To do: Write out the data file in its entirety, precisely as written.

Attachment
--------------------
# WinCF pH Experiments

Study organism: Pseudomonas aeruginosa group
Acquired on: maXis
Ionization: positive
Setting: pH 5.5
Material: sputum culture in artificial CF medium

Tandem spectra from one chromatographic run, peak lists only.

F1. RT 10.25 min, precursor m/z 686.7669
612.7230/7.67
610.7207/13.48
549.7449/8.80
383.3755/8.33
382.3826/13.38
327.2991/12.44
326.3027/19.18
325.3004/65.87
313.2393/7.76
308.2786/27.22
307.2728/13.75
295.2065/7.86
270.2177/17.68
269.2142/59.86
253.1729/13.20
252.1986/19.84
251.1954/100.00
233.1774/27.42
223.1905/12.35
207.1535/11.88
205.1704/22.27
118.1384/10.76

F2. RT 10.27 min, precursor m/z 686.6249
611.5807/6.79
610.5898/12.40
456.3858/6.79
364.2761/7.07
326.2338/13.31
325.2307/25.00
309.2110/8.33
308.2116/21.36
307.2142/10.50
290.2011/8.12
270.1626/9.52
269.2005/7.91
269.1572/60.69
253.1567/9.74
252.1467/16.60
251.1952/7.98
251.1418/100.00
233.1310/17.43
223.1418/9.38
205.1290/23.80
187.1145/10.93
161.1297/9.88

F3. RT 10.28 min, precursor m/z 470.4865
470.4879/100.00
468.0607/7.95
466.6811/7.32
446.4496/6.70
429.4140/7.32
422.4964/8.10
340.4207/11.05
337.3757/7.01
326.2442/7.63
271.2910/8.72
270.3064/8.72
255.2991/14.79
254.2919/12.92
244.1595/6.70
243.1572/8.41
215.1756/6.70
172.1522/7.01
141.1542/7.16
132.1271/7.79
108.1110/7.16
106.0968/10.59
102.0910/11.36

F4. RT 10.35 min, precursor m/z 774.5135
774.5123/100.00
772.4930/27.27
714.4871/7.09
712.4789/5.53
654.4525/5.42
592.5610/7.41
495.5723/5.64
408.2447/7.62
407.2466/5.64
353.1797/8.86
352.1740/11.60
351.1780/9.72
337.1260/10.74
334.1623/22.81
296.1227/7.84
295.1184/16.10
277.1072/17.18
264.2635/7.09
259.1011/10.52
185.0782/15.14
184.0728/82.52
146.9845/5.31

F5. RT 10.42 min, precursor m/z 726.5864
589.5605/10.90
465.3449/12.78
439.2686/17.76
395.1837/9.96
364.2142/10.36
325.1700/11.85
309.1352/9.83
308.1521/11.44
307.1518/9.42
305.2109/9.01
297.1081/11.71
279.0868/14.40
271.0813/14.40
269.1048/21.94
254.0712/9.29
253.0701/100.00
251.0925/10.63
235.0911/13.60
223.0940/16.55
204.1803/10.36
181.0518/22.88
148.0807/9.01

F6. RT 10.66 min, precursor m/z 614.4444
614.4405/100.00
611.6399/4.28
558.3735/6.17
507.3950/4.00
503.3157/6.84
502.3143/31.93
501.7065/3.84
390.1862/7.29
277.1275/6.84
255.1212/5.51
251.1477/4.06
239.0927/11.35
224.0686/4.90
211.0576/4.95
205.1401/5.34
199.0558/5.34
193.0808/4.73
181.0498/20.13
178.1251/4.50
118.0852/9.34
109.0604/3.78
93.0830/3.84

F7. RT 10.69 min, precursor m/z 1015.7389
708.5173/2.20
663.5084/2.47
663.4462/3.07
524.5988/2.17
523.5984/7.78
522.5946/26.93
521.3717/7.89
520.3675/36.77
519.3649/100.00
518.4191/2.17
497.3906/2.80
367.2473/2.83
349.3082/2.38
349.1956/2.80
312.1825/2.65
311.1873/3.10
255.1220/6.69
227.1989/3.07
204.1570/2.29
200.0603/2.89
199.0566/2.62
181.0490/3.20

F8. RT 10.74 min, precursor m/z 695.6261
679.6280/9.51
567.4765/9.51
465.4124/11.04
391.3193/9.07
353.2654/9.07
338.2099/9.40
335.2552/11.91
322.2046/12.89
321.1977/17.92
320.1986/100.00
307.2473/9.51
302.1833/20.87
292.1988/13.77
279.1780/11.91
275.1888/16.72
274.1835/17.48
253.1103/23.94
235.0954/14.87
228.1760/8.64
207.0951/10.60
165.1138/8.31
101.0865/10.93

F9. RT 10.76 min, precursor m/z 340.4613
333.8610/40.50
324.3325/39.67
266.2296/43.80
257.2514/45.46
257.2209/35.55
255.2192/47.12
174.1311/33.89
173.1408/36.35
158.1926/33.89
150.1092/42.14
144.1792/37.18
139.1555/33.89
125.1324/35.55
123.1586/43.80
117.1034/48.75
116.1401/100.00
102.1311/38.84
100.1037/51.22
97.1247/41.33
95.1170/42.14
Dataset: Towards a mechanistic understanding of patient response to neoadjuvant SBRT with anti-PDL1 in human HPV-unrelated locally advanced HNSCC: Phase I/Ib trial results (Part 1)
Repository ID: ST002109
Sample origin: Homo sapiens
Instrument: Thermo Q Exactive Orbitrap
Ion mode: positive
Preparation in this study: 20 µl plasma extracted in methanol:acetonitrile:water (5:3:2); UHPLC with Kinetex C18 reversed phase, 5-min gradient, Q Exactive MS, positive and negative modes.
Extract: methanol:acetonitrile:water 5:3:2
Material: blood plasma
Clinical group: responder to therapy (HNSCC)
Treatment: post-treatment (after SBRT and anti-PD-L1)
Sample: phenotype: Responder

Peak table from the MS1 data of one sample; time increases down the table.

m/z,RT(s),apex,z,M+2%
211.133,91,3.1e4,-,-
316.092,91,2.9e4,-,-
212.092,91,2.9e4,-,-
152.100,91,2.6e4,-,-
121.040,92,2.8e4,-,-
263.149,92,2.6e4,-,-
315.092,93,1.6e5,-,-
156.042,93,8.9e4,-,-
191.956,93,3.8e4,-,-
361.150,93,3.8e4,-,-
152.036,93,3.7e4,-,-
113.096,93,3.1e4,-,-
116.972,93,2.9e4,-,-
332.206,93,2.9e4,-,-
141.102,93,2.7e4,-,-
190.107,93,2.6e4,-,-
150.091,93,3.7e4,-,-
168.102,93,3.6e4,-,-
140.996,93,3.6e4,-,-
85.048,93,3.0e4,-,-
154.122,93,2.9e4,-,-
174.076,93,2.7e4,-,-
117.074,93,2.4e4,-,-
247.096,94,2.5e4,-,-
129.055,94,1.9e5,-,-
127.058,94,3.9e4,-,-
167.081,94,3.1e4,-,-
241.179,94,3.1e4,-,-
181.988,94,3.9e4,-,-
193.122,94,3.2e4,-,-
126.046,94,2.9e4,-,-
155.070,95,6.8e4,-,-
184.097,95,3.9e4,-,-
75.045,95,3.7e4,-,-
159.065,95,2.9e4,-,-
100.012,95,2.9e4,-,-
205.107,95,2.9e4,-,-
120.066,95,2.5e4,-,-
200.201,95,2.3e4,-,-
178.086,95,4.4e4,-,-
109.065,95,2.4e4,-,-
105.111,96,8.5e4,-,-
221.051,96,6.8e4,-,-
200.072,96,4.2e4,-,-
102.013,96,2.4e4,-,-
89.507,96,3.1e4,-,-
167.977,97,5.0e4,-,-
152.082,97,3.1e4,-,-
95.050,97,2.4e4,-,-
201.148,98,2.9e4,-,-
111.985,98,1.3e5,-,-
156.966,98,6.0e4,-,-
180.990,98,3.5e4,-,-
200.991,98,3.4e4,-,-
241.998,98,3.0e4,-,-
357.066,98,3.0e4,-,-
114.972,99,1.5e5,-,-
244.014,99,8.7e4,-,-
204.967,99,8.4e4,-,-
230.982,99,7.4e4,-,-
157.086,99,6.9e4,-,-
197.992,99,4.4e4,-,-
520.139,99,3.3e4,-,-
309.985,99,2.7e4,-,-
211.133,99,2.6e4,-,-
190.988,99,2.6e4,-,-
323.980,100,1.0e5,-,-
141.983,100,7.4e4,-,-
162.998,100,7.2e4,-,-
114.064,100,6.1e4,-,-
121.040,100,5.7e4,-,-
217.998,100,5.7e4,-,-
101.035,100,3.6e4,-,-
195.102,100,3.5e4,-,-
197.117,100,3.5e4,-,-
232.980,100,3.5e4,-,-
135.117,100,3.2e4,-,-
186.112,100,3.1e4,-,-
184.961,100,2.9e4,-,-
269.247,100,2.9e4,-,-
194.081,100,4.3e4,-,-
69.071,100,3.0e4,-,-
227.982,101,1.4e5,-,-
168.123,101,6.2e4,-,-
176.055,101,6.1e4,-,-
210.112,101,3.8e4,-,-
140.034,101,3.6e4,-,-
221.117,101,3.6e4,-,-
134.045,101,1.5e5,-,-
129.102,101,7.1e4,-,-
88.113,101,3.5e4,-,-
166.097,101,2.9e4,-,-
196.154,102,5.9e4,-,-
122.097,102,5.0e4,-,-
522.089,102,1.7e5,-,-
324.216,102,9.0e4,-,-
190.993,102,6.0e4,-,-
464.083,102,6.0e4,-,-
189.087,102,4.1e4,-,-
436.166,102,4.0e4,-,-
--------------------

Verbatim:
# WinCF pH Experiments

Study organism: Pseudomonas aeruginosa group
Acquired on: maXis
Ionization: positive
Setting: pH 5.5
Material: sputum culture in artificial CF medium

Tandem spectra from one chromatographic run, peak lists only.

F1. RT 10.25 min, precursor m/z 686.7669
612.7230/7.67
610.7207/13.48
549.7449/8.80
383.3755/8.33
382.3826/13.38
327.2991/12.44
326.3027/19.18
325.3004/65.87
313.2393/7.76
308.2786/27.22
307.2728/13.75
295.2065/7.86
270.2177/17.68
269.2142/59.86
253.1729/13.20
252.1986/19.84
251.1954/100.00
233.1774/27.42
223.1905/12.35
207.1535/11.88
205.1704/22.27
118.1384/10.76

F2. RT 10.27 min, precursor m/z 686.6249
611.5807/6.79
610.5898/12.40
456.3858/6.79
364.2761/7.07
326.2338/13.31
325.2307/25.00
309.2110/8.33
308.2116/21.36
307.2142/10.50
290.2011/8.12
270.1626/9.52
269.2005/7.91
269.1572/60.69
253.1567/9.74
252.1467/16.60
251.1952/7.98
251.1418/100.00
233.1310/17.43
223.1418/9.38
205.1290/23.80
187.1145/10.93
161.1297/9.88

F3. RT 10.28 min, precursor m/z 470.4865
470.4879/100.00
468.0607/7.95
466.6811/7.32
446.4496/6.70
429.4140/7.32
422.4964/8.10
340.4207/11.05
337.3757/7.01
326.2442/7.63
271.2910/8.72
270.3064/8.72
255.2991/14.79
254.2919/12.92
244.1595/6.70
243.1572/8.41
215.1756/6.70
172.1522/7.01
141.1542/7.16
132.1271/7.79
108.1110/7.16
106.0968/10.59
102.0910/11.36

F4. RT 10.35 min, precursor m/z 774.5135
774.5123/100.00
772.4930/27.27
714.4871/7.09
712.4789/5.53
654.4525/5.42
592.5610/7.41
495.5723/5.64
408.2447/7.62
407.2466/5.64
353.1797/8.86
352.1740/11.60
351.1780/9.72
337.1260/10.74
334.1623/22.81
296.1227/7.84
295.1184/16.10
277.1072/17.18
264.2635/7.09
259.1011/10.52
185.0782/15.14
184.0728/82.52
146.9845/5.31

F5. RT 10.42 min, precursor m/z 726.5864
589.5605/10.90
465.3449/12.78
439.2686/17.76
395.1837/9.96
364.2142/10.36
325.1700/11.85
309.1352/9.83
308.1521/11.44
307.1518/9.42
305.2109/9.01
297.1081/11.71
279.0868/14.40
271.0813/14.40
269.1048/21.94
254.0712/9.29
253.0701/100.00
251.0925/10.63
235.0911/13.60
223.0940/16.55
204.1803/10.36
181.0518/22.88
148.0807/9.01

F6. RT 10.66 min, precursor m/z 614.4444
614.4405/100.00
611.6399/4.28
558.3735/6.17
507.3950/4.00
503.3157/6.84
502.3143/31.93
501.7065/3.84
390.1862/7.29
277.1275/6.84
255.1212/5.51
251.1477/4.06
239.0927/11.35
224.0686/4.90
211.0576/4.95
205.1401/5.34
199.0558/5.34
193.0808/4.73
181.0498/20.13
178.1251/4.50
118.0852/9.34
109.0604/3.78
93.0830/3.84

F7. RT 10.69 min, precursor m/z 1015.7389
708.5173/2.20
663.5084/2.47
663.4462/3.07
524.5988/2.17
523.5984/7.78
522.5946/26.93
521.3717/7.89
520.3675/36.77
519.3649/100.00
518.4191/2.17
497.3906/2.80
367.2473/2.83
349.3082/2.38
349.1956/2.80
312.1825/2.65
311.1873/3.10
255.1220/6.69
227.1989/3.07
204.1570/2.29
200.0603/2.89
199.0566/2.62
181.0490/3.20

F8. RT 10.74 min, precursor m/z 695.6261
679.6280/9.51
567.4765/9.51
465.4124/11.04
391.3193/9.07
353.2654/9.07
338.2099/9.40
335.2552/11.91
322.2046/12.89
321.1977/17.92
320.1986/100.00
307.2473/9.51
302.1833/20.87
292.1988/13.77
279.1780/11.91
275.1888/16.72
274.1835/17.48
253.1103/23.94
235.0954/14.87
228.1760/8.64
207.0951/10.60
165.1138/8.31
101.0865/10.93

F9. RT 10.76 min, precursor m/z 340.4613
333.8610/40.50
324.3325/39.67
266.2296/43.80
257.2514/45.46
257.2209/35.55
255.2192/47.12
174.1311/33.89
173.1408/36.35
158.1926/33.89
150.1092/42.14
144.1792/37.18
139.1555/33.89
125.1324/35.55
123.1586/43.80
117.1034/48.75
116.1401/100.00
102.1311/38.84
100.1037/51.22
97.1247/41.33
95.1170/42.14
Dataset: Towards a mechanistic understanding of patient response to neoadjuvant SBRT with anti-PDL1 in human HPV-unrelated locally advanced HNSCC: Phase I/Ib trial results (Part 1)
Repository ID: ST002109
Sample origin: Homo sapiens
Instrument: Thermo Q Exactive Orbitrap
Ion mode: positive
Preparation in this study: 20 µl plasma extracted in methanol:acetonitrile:water (5:3:2); UHPLC with Kinetex C18 reversed phase, 5-min gradient, Q Exactive MS, positive and negative modes.
Extract: methanol:acetonitrile:water 5:3:2
Material: blood plasma
Clinical group: responder to therapy (HNSCC)
Treatment: post-treatment (after SBRT and anti-PD-L1)
Sample: phenotype: Responder

Peak table from the MS1 data of one sample; time increases down the table.

m/z,RT(s),apex,z,M+2%
211.133,91,3.1e4,-,-
316.092,91,2.9e4,-,-
212.092,91,2.9e4,-,-
152.100,91,2.6e4,-,-
121.040,92,2.8e4,-,-
263.149,92,2.6e4,-,-
315.092,93,1.6e5,-,-
156.042,93,8.9e4,-,-
191.956,93,3.8e4,-,-
361.150,93,3.8e4,-,-
152.036,93,3.7e4,-,-
113.096,93,3.1e4,-,-
116.972,93,2.9e4,-,-
332.206,93,2.9e4,-,-
141.102,93,2.7e4,-,-
190.107,93,2.6e4,-,-
150.091,93,3.7e4,-,-
168.102,93,3.6e4,-,-
140.996,93,3.6e4,-,-
85.048,93,3.0e4,-,-
154.122,93,2.9e4,-,-
174.076,93,2.7e4,-,-
117.074,93,2.4e4,-,-
247.096,94,2.5e4,-,-
129.055,94,1.9e5,-,-
127.058,94,3.9e4,-,-
167.081,94,3.1e4,-,-
241.179,94,3.1e4,-,-
181.988,94,3.9e4,-,-
193.122,94,3.2e4,-,-
126.046,94,2.9e4,-,-
155.070,95,6.8e4,-,-
184.097,95,3.9e4,-,-
75.045,95,3.7e4,-,-
159.065,95,2.9e4,-,-
100.012,95,2.9e4,-,-
205.107,95,2.9e4,-,-
120.066,95,2.5e4,-,-
200.201,95,2.3e4,-,-
178.086,95,4.4e4,-,-
109.065,95,2.4e4,-,-
105.111,96,8.5e4,-,-
221.051,96,6.8e4,-,-
200.072,96,4.2e4,-,-
102.013,96,2.4e4,-,-
89.507,96,3.1e4,-,-
167.977,97,5.0e4,-,-
152.082,97,3.1e4,-,-
95.050,97,2.4e4,-,-
201.148,98,2.9e4,-,-
111.985,98,1.3e5,-,-
156.966,98,6.0e4,-,-
180.990,98,3.5e4,-,-
200.991,98,3.4e4,-,-
241.998,98,3.0e4,-,-
357.066,98,3.0e4,-,-
114.972,99,1.5e5,-,-
244.014,99,8.7e4,-,-
204.967,99,8.4e4,-,-
230.982,99,7.4e4,-,-
157.086,99,6.9e4,-,-
197.992,99,4.4e4,-,-
520.139,99,3.3e4,-,-
309.985,99,2.7e4,-,-
211.133,99,2.6e4,-,-
190.988,99,2.6e4,-,-
323.980,100,1.0e5,-,-
141.983,100,7.4e4,-,-
162.998,100,7.2e4,-,-
114.064,100,6.1e4,-,-
121.040,100,5.7e4,-,-
217.998,100,5.7e4,-,-
101.035,100,3.6e4,-,-
195.102,100,3.5e4,-,-
197.117,100,3.5e4,-,-
232.980,100,3.5e4,-,-
135.117,100,3.2e4,-,-
186.112,100,3.1e4,-,-
184.961,100,2.9e4,-,-
269.247,100,2.9e4,-,-
194.081,100,4.3e4,-,-
69.071,100,3.0e4,-,-
227.982,101,1.4e5,-,-
168.123,101,6.2e4,-,-
176.055,101,6.1e4,-,-
210.112,101,3.8e4,-,-
140.034,101,3.6e4,-,-
221.117,101,3.6e4,-,-
134.045,101,1.5e5,-,-
129.102,101,7.1e4,-,-
88.113,101,3.5e4,-,-
166.097,101,2.9e4,-,-
196.154,102,5.9e4,-,-
122.097,102,5.0e4,-,-
522.089,102,1.7e5,-,-
324.216,102,9.0e4,-,-
190.993,102,6.0e4,-,-
464.083,102,6.0e4,-,-
189.087,102,4.1e4,-,-
436.166,102,4.0e4,-,-